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Safa CEO: In the politics of football, anything is possible

The Confederation of African Football selected Egypt as hosts of Afcon after their Executive meeting in Dakar, Senegal on Tuesday morning.

Safa acting CEO Russell Paul. Picture: Safa

CAPE TOWN - In the aftermath of Egypt’s landslide 16-1 victory to win the rights to host the 2019 Africa Cup of Nations (Afcon), acting South African Football Association (Safa) CEO Russell Paul had a vague, ambiguous and loaded soundbite for EWN Sport.

“In the politics of football, anything is possible.”

The Confederation of African Football (CAF) selected Egypt as hosts of Afcon after their Executive meeting in Dakar, Senegal on Tuesday morning.

South Africa and Egypt were the only two nations to submit bids for the tournament which is five months away. The late bids came after Cameroon was stripped of the hosting rights because of unpreparedness.

Paul suggests Egypt did not win the bid based purely on considerations around facilities and infrastructure.

“What is surprising is that back in 2010 when FIFA did a World Cup bid analysis, South Africa was number one and Egypt was last. Fundamentally nothing has changed.”

“Since then, South Africa has hosted Africa Cup of Nations again (2013), and we hosted other activities. So, if anything our facilities have continued to improve.”

It’s understood South Africa’s strained diplomatic relations with Morocco and its failure to vote for the North African nation in last year’s World Cup vote does not sit well with CAF and could’ve played a role.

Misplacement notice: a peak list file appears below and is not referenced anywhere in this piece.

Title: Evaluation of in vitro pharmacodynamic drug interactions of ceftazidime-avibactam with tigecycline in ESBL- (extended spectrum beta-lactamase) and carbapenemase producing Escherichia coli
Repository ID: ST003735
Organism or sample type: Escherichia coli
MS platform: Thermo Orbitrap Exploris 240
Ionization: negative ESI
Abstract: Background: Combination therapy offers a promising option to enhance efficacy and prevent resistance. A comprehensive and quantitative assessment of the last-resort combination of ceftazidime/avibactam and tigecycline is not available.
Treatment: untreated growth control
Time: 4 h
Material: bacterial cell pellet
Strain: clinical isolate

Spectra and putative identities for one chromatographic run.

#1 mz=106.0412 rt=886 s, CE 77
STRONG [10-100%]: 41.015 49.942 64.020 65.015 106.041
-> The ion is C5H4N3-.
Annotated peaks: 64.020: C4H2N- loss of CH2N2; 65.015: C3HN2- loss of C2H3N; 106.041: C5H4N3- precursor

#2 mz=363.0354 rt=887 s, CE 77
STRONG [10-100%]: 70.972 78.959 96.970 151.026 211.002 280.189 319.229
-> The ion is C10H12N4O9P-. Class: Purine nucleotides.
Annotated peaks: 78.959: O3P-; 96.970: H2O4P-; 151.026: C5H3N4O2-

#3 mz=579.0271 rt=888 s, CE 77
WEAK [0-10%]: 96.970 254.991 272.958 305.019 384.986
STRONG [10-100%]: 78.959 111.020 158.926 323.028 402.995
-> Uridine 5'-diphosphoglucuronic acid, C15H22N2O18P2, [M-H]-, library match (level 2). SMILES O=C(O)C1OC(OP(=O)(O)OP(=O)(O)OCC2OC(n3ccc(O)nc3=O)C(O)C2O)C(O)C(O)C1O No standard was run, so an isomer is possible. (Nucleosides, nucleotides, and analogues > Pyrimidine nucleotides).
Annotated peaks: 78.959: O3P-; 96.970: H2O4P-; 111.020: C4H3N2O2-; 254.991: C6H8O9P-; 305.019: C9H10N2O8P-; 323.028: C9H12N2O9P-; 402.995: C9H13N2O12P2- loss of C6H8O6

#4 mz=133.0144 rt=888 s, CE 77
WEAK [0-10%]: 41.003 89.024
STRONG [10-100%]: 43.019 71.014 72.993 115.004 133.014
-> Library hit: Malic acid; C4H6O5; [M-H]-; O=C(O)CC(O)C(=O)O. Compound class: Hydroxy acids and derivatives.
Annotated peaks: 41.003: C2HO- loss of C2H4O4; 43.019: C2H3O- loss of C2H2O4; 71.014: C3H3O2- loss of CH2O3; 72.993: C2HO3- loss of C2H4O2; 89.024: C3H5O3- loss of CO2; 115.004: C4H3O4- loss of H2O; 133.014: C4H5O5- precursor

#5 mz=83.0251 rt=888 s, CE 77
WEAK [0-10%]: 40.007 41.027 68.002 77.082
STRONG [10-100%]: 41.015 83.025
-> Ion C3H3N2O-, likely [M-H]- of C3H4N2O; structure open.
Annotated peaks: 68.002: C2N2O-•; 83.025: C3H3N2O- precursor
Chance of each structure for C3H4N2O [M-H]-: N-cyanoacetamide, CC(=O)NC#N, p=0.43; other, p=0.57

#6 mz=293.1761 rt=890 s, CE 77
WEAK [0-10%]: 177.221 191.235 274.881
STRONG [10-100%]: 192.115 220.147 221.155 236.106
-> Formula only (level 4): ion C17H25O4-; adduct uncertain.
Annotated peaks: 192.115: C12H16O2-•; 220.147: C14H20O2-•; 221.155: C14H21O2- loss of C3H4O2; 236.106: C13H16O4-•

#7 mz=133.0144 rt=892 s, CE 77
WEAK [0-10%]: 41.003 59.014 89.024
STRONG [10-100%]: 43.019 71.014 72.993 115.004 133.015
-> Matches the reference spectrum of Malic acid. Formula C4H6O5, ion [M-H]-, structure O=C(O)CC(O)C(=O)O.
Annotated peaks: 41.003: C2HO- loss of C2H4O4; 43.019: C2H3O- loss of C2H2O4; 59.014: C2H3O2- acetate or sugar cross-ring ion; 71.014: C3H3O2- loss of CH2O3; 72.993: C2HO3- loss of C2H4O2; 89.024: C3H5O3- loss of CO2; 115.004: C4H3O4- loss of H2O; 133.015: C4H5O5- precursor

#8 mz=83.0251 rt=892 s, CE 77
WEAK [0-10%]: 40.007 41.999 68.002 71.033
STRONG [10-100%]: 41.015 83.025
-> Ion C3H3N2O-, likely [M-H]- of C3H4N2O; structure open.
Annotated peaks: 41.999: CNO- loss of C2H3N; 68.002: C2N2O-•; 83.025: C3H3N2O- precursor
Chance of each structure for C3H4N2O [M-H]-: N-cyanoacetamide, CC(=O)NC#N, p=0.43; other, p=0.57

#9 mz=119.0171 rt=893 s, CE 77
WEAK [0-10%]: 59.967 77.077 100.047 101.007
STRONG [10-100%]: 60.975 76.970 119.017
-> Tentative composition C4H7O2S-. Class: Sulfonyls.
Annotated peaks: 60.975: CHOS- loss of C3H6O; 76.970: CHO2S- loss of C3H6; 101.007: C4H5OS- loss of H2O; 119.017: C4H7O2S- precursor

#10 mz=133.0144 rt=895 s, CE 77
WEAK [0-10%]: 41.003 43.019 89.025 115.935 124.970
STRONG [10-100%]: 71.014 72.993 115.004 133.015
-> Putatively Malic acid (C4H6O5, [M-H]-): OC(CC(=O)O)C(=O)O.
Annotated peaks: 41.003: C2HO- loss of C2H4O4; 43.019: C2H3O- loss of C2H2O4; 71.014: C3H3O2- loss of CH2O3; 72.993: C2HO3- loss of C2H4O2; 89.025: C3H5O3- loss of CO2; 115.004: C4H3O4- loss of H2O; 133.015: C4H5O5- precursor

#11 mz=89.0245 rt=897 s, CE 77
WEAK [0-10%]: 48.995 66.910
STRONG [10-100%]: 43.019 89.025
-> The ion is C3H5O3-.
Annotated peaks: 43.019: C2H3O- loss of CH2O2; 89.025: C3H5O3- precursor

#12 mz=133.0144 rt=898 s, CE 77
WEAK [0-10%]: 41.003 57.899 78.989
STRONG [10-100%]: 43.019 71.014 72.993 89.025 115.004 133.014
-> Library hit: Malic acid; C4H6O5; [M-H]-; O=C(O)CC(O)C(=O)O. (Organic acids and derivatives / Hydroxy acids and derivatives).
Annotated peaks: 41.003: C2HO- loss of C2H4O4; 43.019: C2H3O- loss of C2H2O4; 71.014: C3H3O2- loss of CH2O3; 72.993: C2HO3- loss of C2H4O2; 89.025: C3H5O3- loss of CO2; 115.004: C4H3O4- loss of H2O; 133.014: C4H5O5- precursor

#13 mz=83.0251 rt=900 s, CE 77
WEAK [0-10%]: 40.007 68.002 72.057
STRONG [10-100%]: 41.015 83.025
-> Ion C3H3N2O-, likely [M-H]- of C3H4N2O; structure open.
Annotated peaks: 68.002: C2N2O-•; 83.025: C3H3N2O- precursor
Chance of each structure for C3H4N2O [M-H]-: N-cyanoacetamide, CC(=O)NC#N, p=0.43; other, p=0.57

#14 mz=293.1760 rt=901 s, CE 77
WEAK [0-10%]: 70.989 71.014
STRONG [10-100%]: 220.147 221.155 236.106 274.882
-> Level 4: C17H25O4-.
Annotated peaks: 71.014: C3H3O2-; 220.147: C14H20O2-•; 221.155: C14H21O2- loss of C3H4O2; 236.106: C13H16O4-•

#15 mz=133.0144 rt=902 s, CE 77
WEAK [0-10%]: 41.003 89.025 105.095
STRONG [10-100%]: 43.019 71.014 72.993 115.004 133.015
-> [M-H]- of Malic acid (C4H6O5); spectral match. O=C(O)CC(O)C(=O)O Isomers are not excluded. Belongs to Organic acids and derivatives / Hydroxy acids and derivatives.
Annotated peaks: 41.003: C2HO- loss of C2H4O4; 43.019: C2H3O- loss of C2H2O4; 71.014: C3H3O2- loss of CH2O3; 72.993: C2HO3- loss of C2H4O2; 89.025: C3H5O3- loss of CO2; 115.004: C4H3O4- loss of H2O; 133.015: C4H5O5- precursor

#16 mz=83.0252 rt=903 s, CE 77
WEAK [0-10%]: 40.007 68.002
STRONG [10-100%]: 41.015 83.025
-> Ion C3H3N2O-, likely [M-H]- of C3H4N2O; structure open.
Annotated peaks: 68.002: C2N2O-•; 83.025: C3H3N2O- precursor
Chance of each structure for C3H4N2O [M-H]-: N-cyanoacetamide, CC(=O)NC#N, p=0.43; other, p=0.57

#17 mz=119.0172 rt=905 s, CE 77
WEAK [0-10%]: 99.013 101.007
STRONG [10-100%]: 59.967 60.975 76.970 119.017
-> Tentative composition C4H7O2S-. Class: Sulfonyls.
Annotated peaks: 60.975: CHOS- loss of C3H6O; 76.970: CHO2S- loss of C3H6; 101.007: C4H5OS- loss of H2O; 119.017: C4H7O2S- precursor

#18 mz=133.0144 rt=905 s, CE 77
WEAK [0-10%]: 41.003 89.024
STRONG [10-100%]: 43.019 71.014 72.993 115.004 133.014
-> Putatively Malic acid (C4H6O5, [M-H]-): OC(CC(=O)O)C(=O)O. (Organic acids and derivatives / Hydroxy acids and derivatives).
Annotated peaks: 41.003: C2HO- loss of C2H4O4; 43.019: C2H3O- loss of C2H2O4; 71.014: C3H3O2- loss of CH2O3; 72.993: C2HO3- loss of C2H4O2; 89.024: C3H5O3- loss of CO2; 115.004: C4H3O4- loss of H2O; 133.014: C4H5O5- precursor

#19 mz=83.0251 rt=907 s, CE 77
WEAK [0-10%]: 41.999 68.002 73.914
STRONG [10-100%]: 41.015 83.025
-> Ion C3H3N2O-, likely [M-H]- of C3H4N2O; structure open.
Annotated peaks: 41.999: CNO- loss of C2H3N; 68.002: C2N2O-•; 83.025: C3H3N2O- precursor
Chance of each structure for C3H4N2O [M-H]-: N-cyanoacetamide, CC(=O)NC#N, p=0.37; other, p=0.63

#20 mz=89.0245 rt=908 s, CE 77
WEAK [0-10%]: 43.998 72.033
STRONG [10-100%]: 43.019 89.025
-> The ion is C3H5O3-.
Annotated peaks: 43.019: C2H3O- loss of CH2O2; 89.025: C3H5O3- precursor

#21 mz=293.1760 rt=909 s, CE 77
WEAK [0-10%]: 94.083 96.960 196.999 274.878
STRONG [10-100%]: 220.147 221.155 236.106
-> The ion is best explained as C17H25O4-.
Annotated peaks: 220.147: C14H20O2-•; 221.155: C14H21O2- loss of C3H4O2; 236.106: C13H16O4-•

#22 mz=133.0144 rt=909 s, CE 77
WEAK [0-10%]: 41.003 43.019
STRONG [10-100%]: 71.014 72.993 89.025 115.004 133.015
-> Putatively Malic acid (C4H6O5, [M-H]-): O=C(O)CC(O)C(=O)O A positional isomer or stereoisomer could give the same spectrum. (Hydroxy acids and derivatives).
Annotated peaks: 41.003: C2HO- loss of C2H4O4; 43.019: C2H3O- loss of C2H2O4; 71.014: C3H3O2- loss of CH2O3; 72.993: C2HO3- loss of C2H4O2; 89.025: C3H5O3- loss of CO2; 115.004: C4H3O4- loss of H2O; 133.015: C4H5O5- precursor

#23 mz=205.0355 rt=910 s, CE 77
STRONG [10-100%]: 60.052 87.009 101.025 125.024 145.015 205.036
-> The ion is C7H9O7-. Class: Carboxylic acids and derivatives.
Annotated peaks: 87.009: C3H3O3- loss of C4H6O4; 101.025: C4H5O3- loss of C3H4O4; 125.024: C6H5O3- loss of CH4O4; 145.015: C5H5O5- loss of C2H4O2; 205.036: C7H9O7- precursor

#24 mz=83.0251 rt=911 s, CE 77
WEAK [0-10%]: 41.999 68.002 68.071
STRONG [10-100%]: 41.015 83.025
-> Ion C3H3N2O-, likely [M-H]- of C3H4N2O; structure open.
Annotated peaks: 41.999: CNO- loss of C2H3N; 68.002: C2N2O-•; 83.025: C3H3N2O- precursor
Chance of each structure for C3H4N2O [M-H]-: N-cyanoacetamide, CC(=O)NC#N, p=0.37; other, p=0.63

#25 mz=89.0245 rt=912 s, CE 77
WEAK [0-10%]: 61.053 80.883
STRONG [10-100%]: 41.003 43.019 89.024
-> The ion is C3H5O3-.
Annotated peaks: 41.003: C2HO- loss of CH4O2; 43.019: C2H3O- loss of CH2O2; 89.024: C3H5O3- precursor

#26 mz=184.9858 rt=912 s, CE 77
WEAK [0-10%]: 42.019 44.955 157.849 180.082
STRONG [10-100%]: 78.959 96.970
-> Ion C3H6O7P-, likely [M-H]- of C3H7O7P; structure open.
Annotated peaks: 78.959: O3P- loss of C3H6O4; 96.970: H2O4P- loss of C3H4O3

The decision has also fuelled rumours of a rivalry between incumbent CAF president Ahmad and Safa president Danny Jordaan.

The 16-1 Executive Committee vote suggests South Africa were never in the running to begin as suggested by North African media outlets long before the vote on Tuesday.

“There has been a lot of talk that Egypt has the upper hand. On what basis? it's very difficult to understand.”

“On the pure mechanics, pure logistics and the pure operational stuff, without being arrogant but there are very few, if any country on this continent to beat South Africa with regards to its proven track record of hosting major Internationals events.”

This might be blessing in disguise for the cash strapped Safa, they lost R18 million in the last financial year and would require at least R120 million to pull off the event.

Other factors are the looming general election in South Africa, plus Safa did not get financial guarantees from national government. A reason could be that CAF allegedly did not respond to the South African governments’ pertinent questions regarding the possibility of hosting the tournament.

Paul did stress that Safa will move on from this, there was not any significant cost attached to the bid.

“Every cloud has a silver lining and I think we need to push forward and continue with our work as football. We saw the bid as and the opportunity to host Afcon and a good way to once again unite football lovers in this country and to give them something to talk about, to scream about and to enjoy in a time of challenging economics.”

Paul indicated Safa’s next goal in terms of hosting a major tournament.

“I mean we made it very clear that one of the main priorities is to bring the Women's World Cup to South Africa, and that's the way that we could we focus our attention.”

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